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UK-Singapore Free Trade Agreement Enters into Force

The UK-Singapore Free Trade Agreement (UKSFTA) entered into force on 11 February 2021, after the UK and Singapore completed the applicable legal requirements and procedures for the agreement’s entry into force.

Under the free trade agreement, companies from Singapore and the UK will enjoy the same benefits that they received under the EU-Singapore FTA (EUSFTA). Those benefits include elimination of tariffs for goods trade, increased access to the respective services and government procurement markets, and reduction of non-tariff barriers.

The agreement was signed in December 2020 by Singapore’s Minister for Trade and Industry Chan Chun Sing and UK Secretary of State for International Trade, Elizabeth Truss.

The UK-Singapore Free Trade Agreement will help Singapore and the UK to strengthen their roles as business hubs in their respective regions and serve as a pathfinder for the UK’s engagement of the Southeast Asian region, Enterprise Singapore, the government agency championing enterprise development, said in a statement.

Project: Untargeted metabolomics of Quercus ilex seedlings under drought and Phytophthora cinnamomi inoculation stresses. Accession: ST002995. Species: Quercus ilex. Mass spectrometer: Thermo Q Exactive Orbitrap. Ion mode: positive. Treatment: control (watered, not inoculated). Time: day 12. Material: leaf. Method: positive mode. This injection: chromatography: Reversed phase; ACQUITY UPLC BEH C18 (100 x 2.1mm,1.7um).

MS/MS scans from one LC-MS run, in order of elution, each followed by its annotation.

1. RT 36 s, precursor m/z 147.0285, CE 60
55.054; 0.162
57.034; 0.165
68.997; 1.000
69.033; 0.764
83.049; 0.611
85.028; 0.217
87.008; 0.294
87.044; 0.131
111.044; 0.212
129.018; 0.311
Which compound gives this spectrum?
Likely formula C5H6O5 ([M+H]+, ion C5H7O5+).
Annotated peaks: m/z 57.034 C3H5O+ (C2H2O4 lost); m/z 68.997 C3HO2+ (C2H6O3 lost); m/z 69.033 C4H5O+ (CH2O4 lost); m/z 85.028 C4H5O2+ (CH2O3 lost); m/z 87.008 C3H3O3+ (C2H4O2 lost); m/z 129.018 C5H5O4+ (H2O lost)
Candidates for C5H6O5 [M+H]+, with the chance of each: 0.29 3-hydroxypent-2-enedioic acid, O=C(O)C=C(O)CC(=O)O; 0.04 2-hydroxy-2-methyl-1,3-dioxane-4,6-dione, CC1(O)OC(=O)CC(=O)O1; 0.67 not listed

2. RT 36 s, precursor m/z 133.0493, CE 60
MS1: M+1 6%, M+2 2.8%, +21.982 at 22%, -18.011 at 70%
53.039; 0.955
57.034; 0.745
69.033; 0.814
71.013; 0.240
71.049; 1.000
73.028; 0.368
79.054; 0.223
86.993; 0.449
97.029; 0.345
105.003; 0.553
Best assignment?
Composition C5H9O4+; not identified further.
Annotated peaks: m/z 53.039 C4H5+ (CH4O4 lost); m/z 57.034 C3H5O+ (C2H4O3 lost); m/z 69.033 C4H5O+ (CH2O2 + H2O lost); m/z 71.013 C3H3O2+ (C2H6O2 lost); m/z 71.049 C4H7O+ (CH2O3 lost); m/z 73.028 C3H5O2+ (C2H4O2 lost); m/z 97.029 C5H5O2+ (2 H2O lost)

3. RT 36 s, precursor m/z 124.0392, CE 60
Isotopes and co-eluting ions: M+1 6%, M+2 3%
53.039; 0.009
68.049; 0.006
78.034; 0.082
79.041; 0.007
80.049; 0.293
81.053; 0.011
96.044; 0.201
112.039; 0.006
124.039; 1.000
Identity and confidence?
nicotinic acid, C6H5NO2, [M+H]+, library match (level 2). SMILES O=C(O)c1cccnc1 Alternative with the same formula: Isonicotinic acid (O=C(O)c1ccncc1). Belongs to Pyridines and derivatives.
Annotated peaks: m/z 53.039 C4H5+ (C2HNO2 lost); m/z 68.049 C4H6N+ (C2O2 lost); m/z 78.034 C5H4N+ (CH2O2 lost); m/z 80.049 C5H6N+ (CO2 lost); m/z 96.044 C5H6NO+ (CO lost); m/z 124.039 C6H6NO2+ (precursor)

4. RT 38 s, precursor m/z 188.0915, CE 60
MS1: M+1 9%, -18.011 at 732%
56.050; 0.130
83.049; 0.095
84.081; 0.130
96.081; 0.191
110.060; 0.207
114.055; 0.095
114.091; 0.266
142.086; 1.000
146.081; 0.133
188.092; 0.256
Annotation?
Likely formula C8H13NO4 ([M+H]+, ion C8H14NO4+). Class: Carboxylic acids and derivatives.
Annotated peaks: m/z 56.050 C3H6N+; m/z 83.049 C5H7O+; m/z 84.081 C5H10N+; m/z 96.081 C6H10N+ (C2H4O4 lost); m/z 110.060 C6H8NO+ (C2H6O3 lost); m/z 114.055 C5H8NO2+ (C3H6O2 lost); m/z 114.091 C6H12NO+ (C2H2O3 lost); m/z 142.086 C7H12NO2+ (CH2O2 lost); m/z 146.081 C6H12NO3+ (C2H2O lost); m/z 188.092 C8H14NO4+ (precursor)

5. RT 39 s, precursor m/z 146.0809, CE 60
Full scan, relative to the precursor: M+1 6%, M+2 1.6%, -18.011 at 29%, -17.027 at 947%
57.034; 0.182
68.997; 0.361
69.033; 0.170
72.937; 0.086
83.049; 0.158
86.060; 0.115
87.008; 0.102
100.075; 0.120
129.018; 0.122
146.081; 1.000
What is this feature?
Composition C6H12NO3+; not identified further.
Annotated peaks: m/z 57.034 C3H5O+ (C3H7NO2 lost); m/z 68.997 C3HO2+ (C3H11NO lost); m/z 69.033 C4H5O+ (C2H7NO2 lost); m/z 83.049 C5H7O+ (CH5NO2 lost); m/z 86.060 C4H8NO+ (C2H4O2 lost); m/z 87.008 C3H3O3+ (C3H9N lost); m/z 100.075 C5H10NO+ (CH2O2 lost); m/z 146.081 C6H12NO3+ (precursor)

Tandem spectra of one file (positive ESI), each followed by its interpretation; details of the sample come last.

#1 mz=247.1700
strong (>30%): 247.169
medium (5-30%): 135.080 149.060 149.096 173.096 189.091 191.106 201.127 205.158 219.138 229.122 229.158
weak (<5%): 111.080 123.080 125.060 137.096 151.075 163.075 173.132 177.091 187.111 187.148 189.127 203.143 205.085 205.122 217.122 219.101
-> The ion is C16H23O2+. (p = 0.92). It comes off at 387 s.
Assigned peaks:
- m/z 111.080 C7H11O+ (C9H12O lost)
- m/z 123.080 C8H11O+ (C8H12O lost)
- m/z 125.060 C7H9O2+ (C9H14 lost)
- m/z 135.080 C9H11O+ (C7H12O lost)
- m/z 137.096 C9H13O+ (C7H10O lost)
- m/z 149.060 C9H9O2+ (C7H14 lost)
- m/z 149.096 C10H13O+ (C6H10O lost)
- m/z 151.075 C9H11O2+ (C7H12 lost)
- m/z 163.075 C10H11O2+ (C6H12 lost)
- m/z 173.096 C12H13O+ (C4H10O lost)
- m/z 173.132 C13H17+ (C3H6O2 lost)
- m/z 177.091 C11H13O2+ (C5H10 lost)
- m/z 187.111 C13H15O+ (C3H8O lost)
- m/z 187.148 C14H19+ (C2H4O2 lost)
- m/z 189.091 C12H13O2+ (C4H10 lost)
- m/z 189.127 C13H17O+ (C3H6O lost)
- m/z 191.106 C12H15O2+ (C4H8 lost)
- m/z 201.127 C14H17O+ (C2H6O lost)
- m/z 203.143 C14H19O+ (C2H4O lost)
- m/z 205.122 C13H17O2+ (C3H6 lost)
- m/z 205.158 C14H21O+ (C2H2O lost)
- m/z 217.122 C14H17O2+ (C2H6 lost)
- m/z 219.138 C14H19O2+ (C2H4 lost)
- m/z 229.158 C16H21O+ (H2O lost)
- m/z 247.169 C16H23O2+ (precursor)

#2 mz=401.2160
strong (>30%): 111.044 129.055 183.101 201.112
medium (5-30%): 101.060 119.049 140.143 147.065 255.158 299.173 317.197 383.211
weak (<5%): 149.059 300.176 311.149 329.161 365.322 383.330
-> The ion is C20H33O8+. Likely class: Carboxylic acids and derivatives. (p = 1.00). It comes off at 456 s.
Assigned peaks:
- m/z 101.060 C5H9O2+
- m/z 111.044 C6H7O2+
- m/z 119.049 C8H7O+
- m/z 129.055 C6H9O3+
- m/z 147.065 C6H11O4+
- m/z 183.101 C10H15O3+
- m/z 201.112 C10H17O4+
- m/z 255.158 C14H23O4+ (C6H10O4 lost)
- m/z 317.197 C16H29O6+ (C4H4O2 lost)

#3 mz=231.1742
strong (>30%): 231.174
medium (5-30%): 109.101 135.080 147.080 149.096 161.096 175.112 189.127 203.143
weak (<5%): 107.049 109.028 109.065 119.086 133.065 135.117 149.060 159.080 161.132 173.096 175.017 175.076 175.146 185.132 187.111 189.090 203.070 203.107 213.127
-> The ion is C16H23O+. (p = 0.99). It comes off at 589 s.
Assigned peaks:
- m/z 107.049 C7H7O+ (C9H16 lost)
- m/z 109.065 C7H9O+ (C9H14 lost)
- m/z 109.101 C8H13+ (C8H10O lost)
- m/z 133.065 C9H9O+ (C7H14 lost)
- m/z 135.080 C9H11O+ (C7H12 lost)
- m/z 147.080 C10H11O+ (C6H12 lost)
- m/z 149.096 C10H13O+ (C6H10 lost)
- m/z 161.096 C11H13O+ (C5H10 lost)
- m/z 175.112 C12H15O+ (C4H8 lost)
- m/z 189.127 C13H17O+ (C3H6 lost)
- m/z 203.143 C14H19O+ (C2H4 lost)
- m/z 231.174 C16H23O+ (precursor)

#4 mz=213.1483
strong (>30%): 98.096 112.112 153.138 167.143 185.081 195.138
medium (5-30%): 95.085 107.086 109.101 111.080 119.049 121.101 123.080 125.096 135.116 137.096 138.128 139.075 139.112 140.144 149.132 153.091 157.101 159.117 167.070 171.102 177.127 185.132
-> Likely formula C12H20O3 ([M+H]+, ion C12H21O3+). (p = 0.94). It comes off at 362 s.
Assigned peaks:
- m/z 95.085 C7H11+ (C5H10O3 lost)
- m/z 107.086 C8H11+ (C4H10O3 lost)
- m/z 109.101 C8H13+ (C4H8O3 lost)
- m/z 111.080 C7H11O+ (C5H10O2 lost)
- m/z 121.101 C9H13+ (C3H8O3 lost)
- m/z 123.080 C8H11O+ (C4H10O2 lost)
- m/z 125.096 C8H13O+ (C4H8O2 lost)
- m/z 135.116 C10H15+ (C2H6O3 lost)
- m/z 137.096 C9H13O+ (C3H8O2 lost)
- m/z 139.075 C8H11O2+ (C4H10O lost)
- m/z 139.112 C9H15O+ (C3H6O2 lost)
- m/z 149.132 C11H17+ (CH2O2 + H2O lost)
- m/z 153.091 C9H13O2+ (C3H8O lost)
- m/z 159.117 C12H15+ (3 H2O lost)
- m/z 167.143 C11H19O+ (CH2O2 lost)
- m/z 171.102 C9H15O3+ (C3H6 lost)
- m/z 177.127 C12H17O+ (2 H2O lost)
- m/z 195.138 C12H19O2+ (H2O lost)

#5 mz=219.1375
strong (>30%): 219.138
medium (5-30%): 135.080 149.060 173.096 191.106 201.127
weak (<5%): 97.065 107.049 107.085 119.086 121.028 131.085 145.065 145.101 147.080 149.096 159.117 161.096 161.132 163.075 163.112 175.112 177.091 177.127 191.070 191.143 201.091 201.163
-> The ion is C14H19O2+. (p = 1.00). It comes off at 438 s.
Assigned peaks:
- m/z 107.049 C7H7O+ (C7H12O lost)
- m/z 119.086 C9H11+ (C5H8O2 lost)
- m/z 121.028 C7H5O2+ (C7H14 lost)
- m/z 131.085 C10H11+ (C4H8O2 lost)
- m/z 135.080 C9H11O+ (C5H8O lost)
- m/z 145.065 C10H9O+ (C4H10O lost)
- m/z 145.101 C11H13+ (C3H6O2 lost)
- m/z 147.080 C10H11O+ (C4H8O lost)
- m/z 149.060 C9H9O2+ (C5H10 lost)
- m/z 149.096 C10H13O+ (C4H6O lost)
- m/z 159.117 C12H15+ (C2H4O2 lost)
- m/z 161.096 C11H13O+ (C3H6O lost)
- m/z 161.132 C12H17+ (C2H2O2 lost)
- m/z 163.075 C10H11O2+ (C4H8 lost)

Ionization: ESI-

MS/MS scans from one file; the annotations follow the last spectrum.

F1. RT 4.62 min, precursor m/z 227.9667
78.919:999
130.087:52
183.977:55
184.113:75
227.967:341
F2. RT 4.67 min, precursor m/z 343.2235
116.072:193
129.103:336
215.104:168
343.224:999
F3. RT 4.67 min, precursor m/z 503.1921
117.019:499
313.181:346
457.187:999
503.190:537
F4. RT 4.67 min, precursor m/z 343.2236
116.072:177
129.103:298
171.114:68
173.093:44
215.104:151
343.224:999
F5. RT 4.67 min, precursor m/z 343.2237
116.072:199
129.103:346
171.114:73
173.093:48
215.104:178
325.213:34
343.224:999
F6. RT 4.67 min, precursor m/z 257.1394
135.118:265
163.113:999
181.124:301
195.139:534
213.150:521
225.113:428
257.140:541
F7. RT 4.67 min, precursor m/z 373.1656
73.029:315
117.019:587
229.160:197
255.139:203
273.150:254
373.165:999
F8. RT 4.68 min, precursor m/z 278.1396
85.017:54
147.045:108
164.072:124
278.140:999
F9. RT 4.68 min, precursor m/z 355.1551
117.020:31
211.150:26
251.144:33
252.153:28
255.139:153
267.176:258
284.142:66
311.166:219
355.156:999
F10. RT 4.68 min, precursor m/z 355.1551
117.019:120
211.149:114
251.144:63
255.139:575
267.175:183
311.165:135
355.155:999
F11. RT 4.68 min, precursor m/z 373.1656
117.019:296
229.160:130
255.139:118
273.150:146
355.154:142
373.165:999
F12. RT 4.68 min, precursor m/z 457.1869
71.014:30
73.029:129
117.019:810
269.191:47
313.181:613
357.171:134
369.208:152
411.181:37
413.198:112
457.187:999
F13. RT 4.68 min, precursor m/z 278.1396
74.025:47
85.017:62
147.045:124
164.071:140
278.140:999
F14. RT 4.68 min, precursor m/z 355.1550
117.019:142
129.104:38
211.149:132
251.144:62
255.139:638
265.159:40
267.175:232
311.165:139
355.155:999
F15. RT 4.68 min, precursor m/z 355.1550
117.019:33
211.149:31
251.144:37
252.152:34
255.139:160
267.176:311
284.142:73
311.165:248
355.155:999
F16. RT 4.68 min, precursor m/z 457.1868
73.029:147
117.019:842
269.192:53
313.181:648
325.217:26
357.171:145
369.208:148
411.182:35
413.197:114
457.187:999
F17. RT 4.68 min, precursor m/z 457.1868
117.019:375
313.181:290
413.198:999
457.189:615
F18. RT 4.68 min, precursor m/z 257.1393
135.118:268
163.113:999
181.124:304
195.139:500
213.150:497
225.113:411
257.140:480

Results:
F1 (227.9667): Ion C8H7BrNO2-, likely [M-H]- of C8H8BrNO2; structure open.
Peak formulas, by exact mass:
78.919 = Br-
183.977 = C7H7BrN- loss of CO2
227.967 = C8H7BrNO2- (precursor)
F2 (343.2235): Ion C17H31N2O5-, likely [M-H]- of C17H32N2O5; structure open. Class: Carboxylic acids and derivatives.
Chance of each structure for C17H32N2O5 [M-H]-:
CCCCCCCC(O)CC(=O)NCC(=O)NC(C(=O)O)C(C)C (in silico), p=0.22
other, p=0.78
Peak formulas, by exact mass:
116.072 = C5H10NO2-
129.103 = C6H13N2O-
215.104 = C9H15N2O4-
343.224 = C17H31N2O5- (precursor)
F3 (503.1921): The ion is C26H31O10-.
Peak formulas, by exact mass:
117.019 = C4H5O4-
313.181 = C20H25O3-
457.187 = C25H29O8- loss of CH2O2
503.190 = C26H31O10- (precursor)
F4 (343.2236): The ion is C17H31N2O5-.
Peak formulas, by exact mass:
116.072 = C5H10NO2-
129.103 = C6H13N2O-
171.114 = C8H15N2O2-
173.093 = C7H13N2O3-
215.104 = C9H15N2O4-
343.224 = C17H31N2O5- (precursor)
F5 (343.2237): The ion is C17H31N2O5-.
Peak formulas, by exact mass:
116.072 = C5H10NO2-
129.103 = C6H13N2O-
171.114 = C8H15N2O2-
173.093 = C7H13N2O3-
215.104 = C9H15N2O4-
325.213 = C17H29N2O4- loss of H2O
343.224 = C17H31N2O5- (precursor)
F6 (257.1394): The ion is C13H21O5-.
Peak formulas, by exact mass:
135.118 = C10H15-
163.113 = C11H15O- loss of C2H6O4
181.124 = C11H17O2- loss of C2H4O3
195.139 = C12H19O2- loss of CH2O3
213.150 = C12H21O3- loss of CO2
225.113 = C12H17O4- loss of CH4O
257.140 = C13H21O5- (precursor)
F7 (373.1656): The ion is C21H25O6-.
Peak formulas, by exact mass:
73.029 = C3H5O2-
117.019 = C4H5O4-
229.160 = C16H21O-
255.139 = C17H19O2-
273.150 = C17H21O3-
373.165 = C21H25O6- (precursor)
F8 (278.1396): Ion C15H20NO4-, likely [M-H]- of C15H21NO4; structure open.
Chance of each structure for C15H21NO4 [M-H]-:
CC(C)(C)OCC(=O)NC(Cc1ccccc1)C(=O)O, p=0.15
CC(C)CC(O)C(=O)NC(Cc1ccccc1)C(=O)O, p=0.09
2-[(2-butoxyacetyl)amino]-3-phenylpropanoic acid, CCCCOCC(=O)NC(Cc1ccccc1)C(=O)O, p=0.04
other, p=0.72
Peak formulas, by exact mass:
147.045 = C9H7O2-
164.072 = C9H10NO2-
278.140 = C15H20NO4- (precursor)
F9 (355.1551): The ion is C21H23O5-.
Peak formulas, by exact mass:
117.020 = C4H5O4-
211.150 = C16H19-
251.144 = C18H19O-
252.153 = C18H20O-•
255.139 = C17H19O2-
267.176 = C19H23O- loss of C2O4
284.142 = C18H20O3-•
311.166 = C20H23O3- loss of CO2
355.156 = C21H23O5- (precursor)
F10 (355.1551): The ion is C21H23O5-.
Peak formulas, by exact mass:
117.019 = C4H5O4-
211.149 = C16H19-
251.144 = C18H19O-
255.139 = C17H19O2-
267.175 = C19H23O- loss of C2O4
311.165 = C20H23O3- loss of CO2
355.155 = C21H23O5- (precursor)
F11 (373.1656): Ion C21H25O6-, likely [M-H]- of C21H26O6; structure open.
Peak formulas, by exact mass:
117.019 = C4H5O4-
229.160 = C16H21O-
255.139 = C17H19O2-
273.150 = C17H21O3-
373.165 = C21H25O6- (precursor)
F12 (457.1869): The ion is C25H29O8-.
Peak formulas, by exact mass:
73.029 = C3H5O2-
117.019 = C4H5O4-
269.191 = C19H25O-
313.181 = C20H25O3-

Tariffs will continue to be reduced or eliminated according to the EUSFTA tariff schedule for Singapore’s goods exports to the UK. Upon the UKSFTA’s entry into force, tariffs will remain eliminated for 84 percent of all tariff lines for Singapore exports to the UK. Virtually all of the remaining tariffs will be eliminated by 21 November 2024, similar to the EUSFTA.

Asian food products made in Singapore continue to be able to enter the UK tariff-free, up to a combined annual quota of 350 tons. Under the flexible rules of origin applicable to such Asian food products, there is no need to ensure that the ingredients used were grown or produced in Singapore. All that is necessary is importers to show that the products were made in Singapore.

Non-tariff barriers are reduced across major sectors, including electronics, motor vehicles and vehicle parts, pharmaceutical products and medical devices, and renewable energy generation.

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